Lienzo de Quauhquechollan Exhibition

The Mesoamerica Center is proud to present The Lienzo de Quauhquechollan

The Lienzo de Quauhquechollan is a pictographic painting on cotton cloth, created circa 1530. The Lienzo is considered the first map of Guatemala. It is also the only firsthand indigenous account of the conquest of Guatemala, and one of the few sources to record the military campaigns of Jorge de Alvarado in 1527–1530.

In 1520, the leaders of Quauhquechollan (today San Martín Huaquechula in Puebla, Mexico) formed an alliance with the Spanish, hoping to improve their social and political situation and to oppose Mexica (Aztec) oppression.

After the victorious campaign by the allied armies, the Quauhquecholteca painted the Lienzo to document their role in the conquest of Guatemala and confirm the privileged position they sought as co-conquerors in the new political system.

The exhibit of the Lienzo de Quauhquechollan brings to life this untold story of Guatemala's conquest.

The exhibition coincides with the 2013 Maya Meetings and will be on display until March 2013.

Lienzo Quauhquechollan Exhibition - The 2013 Maya Meetings

Digital restoration project

In 2006, Universidad Francisco Marroquín, with the sponsor of Banco G&T Continental, embarked on a project to bring the Lienzo de Quauhquechollan to Guatemala, so that Guatemalans could learn, from this primary source, about the history of their country.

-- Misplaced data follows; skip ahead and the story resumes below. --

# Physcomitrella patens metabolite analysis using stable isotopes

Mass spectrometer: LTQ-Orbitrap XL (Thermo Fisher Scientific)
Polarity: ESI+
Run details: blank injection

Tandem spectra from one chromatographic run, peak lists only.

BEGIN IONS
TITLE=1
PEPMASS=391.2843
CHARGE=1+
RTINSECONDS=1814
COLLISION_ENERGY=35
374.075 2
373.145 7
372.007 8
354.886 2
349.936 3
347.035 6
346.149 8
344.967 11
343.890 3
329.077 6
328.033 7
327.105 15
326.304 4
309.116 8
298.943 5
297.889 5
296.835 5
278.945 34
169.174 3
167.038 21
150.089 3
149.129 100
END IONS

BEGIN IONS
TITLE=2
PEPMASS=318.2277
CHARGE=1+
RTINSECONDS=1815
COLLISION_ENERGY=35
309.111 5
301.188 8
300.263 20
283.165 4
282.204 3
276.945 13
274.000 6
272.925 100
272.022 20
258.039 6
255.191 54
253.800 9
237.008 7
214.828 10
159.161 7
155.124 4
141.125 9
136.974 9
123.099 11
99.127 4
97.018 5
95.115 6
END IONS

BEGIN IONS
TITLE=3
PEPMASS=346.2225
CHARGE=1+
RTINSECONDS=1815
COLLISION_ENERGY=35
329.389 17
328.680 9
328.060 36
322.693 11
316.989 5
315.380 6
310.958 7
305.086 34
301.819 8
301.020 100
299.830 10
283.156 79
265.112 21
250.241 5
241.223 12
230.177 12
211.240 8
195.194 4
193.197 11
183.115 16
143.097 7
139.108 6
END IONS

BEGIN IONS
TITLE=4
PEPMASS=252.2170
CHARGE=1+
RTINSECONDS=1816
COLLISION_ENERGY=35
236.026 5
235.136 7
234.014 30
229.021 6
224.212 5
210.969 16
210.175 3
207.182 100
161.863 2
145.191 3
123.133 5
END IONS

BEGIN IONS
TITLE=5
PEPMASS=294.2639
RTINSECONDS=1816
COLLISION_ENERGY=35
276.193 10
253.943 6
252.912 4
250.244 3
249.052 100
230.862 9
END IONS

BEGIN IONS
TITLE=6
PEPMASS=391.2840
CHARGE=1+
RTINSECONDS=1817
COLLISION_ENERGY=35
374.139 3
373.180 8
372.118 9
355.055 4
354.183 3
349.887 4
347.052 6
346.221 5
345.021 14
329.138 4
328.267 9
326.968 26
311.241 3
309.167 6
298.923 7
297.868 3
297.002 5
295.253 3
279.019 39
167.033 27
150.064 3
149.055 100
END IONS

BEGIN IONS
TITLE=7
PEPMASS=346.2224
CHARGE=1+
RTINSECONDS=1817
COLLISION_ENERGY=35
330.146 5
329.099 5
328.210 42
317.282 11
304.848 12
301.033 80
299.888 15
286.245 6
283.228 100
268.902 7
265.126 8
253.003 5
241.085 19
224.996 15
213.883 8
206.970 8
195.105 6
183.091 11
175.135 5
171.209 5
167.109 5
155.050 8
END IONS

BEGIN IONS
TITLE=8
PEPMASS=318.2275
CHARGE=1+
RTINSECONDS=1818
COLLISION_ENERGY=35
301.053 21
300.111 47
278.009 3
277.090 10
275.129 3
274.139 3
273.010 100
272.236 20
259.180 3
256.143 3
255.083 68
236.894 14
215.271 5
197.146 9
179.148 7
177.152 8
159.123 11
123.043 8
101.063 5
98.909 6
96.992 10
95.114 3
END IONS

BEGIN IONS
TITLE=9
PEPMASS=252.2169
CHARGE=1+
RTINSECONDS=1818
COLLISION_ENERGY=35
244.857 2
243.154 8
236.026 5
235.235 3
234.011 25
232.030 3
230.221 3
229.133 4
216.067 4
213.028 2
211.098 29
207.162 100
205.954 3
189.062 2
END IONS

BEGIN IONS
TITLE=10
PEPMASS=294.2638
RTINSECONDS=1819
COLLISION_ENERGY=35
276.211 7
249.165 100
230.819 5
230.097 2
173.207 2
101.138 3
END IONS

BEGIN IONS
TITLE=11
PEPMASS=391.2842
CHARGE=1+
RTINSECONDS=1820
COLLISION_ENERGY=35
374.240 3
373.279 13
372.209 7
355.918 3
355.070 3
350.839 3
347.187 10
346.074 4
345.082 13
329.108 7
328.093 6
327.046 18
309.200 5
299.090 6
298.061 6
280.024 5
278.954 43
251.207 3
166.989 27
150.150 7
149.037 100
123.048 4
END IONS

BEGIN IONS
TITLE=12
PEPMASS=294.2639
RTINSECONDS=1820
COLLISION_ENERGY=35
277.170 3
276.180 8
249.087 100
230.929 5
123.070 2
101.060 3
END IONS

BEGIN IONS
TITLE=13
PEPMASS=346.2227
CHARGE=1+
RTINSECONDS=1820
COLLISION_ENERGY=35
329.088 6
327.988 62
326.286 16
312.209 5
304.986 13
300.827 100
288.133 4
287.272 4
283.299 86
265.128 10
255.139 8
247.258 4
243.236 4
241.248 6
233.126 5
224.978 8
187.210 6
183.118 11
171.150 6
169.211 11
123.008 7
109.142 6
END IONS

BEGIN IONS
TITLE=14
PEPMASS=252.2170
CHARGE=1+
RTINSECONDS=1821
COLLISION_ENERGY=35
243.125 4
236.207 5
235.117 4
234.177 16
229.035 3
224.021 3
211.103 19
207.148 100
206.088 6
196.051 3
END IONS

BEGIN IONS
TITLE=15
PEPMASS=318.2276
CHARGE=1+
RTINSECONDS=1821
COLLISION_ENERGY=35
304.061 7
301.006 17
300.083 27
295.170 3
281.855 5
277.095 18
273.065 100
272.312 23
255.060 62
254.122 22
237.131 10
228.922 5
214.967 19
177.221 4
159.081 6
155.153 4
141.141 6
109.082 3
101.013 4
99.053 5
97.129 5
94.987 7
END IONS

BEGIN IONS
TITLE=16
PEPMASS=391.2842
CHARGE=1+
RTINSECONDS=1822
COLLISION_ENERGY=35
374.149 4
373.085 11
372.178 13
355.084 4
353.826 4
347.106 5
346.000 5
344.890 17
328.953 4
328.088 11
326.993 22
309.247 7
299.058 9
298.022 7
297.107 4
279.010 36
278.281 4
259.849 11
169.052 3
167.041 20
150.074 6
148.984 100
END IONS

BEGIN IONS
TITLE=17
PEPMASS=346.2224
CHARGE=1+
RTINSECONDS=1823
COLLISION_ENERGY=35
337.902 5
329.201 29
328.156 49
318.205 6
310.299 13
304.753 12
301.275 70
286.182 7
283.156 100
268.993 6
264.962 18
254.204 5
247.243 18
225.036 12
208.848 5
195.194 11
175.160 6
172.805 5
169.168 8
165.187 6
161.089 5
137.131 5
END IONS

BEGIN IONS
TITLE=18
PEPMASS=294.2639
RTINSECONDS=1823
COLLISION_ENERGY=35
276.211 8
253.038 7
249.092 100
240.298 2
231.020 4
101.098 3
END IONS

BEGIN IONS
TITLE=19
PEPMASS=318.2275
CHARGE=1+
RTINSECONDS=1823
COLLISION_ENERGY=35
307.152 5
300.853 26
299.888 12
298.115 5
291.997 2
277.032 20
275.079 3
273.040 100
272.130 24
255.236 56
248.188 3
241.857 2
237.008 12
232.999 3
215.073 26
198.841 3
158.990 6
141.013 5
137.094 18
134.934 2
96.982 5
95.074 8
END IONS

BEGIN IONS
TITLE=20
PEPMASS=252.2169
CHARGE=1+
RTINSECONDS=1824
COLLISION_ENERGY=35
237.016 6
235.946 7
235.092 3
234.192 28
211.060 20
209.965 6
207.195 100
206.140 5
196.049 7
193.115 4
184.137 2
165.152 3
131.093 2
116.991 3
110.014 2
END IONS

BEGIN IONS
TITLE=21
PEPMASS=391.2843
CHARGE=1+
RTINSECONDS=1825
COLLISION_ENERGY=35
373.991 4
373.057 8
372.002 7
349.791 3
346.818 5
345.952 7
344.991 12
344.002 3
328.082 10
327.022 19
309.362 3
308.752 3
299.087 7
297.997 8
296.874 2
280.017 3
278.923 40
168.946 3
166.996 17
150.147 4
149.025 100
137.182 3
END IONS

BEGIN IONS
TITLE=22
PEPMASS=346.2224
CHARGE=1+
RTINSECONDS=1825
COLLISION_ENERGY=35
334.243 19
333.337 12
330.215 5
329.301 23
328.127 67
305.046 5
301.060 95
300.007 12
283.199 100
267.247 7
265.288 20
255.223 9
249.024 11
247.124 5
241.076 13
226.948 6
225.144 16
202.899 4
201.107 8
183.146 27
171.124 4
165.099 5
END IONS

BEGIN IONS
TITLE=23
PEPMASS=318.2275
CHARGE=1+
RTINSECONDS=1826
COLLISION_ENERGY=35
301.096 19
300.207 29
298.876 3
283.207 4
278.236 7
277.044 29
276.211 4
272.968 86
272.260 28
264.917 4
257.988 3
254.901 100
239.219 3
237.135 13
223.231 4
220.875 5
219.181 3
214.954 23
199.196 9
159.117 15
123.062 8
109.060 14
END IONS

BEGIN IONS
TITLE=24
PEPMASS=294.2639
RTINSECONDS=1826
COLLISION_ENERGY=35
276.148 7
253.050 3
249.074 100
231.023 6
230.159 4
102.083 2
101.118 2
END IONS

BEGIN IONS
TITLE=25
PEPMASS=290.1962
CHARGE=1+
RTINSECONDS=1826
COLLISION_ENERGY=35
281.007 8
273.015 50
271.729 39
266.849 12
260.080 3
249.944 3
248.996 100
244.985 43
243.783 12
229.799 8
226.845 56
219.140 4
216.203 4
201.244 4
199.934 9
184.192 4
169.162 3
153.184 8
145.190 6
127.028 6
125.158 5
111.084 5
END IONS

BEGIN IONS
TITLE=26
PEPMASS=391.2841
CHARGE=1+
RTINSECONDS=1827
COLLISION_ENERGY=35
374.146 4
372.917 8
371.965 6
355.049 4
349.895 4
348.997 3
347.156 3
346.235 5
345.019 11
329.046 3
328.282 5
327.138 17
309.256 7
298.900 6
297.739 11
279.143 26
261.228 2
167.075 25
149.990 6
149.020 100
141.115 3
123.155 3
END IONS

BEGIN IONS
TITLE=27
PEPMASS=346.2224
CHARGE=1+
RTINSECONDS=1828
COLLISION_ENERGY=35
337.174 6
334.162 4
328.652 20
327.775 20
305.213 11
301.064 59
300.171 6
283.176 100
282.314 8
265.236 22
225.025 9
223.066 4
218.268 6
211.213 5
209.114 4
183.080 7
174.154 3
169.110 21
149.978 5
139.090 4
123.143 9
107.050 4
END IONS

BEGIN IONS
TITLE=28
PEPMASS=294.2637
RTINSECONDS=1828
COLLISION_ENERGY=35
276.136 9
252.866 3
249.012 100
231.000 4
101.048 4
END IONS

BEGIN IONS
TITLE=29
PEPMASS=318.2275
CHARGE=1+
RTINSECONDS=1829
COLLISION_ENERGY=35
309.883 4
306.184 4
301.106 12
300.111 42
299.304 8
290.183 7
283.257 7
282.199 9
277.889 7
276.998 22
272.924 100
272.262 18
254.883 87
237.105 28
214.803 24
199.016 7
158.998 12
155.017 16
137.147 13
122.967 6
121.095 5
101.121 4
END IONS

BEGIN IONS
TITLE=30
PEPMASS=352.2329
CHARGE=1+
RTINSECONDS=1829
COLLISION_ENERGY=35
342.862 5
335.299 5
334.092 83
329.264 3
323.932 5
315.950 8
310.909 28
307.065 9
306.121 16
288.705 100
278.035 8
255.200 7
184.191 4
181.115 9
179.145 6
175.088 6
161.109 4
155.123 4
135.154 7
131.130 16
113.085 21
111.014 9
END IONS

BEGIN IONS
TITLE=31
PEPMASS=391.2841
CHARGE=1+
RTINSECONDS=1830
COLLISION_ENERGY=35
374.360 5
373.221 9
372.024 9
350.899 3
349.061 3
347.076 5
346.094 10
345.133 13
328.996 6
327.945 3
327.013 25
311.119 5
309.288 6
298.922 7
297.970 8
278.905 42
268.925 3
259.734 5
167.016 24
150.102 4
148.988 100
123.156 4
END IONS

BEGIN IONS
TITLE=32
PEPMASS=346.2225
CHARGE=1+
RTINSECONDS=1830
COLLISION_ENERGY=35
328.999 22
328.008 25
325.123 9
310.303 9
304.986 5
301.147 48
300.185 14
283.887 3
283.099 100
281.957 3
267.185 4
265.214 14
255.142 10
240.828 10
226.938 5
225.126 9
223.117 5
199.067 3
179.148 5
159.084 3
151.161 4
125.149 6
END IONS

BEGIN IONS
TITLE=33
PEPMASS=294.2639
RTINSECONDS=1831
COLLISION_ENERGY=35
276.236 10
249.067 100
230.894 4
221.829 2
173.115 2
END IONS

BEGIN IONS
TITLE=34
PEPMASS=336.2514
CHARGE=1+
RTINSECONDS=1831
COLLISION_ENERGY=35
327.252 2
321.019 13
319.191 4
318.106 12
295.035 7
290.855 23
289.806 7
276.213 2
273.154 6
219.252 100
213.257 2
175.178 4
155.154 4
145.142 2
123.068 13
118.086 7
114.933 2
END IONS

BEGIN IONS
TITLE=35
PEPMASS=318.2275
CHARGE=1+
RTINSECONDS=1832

UFM decided to create a digital version of the Lienzo together with an exhibit that could travel around the country (and the world). One thing led to another, and the project expanded into a full-blown digital restoration.

UFM assembled an extensive team of experts—in the fields of anthropology, archaeology, epigraphy, ethnobotany, digital technology, graphic design, history, lighting, photography, storytelling, and textiles—who worked hand in hand with the digital restorers, animation programmers, script writers, and narrators. The entire project—restoration, animation, narration, video, and catalogue—took almost nine months.

Deterioration of the original Lienzo has made many symbols and scenes difficult to understand, even when closely examined by experts. Modern technology has allowed the Lienzo de Quauhquechollan to be restored to an extraordinary depth and level of precision that would have been impossible to achieve on the original without destroying the cloth in the process.